Rumor: “My children are receiving equal inheritances because my Will indicates that my money is to be distributed equally among them.”
Reality: If you have life insurance policies, IRAs, 401Ks or joint accounts, it may be that the beneficiaries of those non-probate assets will receive larger inheritances.
Your intentions to equally divide your assets among your children may be thwarted if you don’t consider non-probate assets. Non-probate assets are typically not controlled by a Will because they pass to a named beneficiary or joint account holder upon death without going through probate.
In New Jersey, the county Surrogate Court handles the probate process. Once an executor or administrator is appointed, they can handle the decedent’s assets and debts. Probate assets can include bank accounts, real property, stocks, vehicles and other property that are solely in the decedent’s name upon death.
Non-probate assets, however, are not subject to the probate process. They can include assets such as life insurance policies, bank accounts and retirement accounts. These types of assets allow for the owner to designate a beneficiary, name a joint owner with rights of survivorship or allow for the asset to be payable on death, for example. In those instances, these assets would pass directly to the named beneficiary or joint owner upon decedents death and therefore, would not be distributed as part of the Will.
Joint account ownership (with right of survivorship) is a common cause for confusion in estate planning and probate. For example, if a parent adds a child as a joint owner to a bank account as their agent pursuant to a power or attorney or for convenience purposes so their child can help pay bills and manage finances, that account will transfer to that child upon the death of the joint owner. This can result in unintentional unequal inheritance among other beneficiaries.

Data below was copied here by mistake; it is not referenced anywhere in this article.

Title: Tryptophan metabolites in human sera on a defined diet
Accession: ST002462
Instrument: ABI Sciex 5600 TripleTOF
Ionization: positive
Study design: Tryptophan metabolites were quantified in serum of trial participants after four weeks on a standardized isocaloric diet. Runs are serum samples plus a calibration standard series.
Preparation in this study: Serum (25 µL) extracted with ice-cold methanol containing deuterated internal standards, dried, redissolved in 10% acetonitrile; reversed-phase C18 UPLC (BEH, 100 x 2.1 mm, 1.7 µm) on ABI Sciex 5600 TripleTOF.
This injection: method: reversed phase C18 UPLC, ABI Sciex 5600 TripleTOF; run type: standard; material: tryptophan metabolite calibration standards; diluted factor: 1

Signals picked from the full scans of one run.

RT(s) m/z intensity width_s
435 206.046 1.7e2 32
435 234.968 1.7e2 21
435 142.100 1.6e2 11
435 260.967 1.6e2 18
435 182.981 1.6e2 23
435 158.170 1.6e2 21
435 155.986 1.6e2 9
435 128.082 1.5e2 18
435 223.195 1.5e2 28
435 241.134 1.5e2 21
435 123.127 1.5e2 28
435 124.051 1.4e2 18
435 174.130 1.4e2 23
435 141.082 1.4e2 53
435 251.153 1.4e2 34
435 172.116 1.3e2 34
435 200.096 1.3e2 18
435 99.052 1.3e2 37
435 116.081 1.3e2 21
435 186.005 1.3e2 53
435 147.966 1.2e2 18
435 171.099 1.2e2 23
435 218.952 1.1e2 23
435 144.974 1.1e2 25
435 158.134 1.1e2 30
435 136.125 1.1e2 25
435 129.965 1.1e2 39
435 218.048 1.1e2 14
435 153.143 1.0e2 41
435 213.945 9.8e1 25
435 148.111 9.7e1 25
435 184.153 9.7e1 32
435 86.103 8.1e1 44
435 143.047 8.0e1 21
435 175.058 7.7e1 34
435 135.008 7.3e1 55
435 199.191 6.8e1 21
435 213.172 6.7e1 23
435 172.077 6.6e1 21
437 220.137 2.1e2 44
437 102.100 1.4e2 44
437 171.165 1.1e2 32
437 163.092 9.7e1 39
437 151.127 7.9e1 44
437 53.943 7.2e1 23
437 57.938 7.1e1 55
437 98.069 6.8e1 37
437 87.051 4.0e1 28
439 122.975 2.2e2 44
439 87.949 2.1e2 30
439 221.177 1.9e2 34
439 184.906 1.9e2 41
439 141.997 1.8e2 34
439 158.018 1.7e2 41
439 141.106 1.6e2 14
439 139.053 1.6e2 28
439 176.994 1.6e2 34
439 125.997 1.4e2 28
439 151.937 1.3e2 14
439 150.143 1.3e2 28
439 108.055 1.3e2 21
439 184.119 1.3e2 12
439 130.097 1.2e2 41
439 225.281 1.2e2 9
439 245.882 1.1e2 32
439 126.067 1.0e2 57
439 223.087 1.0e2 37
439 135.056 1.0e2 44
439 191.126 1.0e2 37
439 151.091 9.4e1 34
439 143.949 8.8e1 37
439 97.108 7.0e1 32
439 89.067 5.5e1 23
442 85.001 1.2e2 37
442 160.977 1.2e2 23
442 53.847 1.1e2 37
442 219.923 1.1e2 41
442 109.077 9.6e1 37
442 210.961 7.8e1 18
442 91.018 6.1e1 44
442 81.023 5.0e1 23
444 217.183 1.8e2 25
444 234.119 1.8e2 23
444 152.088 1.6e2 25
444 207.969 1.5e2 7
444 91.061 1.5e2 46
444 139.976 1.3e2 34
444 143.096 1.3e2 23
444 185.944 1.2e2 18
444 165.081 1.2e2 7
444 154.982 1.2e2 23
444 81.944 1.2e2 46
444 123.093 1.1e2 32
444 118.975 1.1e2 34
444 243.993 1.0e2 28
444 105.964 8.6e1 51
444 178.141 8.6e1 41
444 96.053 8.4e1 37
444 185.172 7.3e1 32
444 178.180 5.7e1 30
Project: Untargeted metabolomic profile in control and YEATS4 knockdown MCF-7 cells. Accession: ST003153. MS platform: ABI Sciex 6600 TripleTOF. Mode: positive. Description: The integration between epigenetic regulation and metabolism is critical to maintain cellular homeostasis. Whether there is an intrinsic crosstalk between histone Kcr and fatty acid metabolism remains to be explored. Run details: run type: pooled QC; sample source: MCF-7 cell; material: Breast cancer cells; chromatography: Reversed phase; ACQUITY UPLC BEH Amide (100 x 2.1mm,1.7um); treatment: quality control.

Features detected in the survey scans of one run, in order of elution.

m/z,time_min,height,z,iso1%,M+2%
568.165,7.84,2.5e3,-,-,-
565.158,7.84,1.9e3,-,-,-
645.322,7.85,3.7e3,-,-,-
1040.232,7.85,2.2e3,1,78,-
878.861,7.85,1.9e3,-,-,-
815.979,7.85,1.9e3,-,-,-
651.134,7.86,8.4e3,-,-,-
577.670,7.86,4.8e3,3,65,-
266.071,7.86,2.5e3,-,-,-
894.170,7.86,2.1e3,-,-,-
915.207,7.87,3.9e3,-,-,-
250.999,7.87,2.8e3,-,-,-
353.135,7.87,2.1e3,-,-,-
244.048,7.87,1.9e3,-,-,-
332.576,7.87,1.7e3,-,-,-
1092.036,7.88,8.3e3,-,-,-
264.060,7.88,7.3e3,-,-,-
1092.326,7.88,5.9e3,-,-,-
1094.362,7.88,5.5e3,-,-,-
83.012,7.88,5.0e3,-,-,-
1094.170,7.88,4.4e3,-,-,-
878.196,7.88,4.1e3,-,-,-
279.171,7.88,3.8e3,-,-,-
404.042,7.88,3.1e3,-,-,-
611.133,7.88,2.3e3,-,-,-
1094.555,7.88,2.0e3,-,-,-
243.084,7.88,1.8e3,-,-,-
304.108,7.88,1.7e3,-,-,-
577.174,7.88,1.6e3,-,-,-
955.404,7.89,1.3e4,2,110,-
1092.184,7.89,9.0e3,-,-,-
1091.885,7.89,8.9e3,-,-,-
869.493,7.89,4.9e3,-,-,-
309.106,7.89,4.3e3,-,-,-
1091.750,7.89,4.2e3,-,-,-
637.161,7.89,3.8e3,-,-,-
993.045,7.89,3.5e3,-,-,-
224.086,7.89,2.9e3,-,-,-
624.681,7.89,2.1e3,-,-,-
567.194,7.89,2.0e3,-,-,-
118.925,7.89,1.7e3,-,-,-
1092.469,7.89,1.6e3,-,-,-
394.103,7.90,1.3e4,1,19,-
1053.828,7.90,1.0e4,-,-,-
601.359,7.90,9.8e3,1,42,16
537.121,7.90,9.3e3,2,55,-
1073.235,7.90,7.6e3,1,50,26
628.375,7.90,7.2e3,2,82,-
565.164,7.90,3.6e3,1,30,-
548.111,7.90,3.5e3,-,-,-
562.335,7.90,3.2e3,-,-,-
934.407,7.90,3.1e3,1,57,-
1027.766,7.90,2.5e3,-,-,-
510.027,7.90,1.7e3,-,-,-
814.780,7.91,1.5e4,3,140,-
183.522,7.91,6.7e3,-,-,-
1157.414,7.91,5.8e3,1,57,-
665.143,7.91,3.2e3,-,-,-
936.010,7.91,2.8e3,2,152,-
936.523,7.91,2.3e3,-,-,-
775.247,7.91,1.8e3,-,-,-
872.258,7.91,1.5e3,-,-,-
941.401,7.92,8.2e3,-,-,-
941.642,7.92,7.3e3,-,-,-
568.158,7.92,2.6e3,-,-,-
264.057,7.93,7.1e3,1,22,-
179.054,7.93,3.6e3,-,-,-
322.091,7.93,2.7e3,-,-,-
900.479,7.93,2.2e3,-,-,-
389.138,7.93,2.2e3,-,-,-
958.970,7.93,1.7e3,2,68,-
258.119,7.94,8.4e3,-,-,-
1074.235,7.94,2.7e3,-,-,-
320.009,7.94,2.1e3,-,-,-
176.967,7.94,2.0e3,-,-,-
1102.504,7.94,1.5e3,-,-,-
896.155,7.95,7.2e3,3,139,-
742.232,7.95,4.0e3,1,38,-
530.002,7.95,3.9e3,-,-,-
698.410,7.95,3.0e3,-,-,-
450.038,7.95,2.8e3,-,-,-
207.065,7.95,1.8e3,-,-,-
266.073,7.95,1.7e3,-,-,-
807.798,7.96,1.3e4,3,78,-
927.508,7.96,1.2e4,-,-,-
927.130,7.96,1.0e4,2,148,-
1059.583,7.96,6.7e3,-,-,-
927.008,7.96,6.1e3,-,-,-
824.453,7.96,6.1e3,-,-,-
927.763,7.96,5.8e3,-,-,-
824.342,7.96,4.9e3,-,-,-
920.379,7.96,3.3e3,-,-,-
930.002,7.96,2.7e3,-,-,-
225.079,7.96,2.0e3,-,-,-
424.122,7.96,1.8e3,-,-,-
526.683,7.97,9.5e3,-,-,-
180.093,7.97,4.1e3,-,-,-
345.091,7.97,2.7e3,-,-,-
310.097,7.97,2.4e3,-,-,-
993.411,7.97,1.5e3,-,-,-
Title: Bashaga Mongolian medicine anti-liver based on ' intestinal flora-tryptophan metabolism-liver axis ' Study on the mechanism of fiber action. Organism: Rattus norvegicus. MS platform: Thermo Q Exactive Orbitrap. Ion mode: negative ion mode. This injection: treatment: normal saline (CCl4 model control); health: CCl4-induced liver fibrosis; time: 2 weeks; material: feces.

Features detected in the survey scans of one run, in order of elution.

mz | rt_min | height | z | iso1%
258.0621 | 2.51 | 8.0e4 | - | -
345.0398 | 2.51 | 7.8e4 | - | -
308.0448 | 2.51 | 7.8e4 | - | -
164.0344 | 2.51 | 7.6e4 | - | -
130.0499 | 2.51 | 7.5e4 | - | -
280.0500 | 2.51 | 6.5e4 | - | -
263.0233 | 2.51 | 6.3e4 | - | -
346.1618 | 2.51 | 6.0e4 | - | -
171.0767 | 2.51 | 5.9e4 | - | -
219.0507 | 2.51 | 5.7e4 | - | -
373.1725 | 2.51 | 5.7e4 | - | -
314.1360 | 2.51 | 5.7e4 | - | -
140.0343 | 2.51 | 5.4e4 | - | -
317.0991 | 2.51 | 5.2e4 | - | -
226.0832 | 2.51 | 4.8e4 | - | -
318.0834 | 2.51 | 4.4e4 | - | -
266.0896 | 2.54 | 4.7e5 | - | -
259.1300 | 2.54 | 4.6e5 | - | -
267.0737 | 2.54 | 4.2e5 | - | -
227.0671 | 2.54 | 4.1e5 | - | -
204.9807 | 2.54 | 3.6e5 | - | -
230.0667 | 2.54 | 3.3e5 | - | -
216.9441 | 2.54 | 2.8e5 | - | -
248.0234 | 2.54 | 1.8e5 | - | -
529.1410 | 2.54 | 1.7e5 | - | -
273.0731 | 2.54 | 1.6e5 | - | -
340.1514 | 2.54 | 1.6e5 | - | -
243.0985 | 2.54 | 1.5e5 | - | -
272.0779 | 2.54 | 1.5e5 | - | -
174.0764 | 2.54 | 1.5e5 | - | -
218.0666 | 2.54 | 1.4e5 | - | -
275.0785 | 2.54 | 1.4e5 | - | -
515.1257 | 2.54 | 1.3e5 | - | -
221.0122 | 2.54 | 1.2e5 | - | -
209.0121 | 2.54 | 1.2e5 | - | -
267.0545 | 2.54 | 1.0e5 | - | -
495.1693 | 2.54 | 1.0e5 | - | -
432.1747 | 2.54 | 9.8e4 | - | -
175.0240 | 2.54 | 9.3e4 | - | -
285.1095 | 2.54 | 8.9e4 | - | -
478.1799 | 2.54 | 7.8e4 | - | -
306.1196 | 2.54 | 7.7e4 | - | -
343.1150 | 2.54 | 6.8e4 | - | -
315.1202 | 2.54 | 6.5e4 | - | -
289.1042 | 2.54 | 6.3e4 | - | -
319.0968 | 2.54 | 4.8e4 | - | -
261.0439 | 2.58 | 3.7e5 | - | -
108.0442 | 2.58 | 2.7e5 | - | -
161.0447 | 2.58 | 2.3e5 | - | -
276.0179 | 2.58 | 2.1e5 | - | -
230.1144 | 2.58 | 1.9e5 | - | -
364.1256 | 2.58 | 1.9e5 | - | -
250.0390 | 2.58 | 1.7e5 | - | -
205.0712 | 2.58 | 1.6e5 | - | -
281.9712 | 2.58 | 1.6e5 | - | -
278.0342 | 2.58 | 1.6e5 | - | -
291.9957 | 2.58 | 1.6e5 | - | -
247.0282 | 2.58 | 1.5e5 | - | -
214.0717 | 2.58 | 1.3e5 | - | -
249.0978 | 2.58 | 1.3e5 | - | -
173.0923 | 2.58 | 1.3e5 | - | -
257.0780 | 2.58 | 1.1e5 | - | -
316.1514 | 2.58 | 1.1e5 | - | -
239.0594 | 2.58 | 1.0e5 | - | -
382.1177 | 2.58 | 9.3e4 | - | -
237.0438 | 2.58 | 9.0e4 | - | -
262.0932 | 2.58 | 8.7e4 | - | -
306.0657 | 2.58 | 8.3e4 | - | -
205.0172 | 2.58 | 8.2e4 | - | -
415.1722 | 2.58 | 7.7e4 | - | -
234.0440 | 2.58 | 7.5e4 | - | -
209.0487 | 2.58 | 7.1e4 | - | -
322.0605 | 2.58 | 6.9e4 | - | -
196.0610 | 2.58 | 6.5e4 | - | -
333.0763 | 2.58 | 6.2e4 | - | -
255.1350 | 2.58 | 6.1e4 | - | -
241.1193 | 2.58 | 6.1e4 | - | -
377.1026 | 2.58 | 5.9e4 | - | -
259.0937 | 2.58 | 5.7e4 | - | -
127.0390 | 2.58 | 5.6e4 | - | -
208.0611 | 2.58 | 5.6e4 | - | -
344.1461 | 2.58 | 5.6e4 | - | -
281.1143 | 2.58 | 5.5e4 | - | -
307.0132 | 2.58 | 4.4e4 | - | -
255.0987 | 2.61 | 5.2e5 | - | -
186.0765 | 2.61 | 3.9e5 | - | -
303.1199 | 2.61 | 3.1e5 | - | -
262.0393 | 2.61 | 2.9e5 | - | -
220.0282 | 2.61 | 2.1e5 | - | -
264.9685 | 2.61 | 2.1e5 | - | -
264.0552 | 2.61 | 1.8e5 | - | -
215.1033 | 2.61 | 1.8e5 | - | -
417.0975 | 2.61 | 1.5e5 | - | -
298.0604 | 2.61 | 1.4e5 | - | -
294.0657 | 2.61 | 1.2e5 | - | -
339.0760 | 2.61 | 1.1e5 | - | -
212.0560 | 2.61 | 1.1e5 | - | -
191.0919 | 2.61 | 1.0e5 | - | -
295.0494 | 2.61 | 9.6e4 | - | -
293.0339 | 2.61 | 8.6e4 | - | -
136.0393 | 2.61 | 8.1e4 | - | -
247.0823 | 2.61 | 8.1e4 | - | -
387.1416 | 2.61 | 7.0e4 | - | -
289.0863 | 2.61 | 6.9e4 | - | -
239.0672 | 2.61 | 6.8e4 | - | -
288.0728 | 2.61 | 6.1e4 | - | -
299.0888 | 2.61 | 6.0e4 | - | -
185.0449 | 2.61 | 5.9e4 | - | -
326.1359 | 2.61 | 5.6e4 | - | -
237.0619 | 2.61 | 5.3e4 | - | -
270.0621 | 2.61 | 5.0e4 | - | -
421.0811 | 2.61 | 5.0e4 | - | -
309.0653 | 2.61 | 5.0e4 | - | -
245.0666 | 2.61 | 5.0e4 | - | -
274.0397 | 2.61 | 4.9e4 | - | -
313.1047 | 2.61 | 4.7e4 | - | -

Leaving unequal inheritances to your children, even unintentionally, can create sibling rivalry. There is often confusion over what the decedent’s intentions were and hurt feelings. These situations can lead to Will disputes and costly, protracted court battles between siblings.
Understanding the difference between probate and non-probate assets and clearly communicating your intentions to your children will help avoid misunderstandings and unintentional unequal inheritances.
This is the second in our Rumor v. Reality estate planning series. Watch for additional, helpful estate planning information in the coming weeks! Also in this series:
- Shelf Life of Estate Plans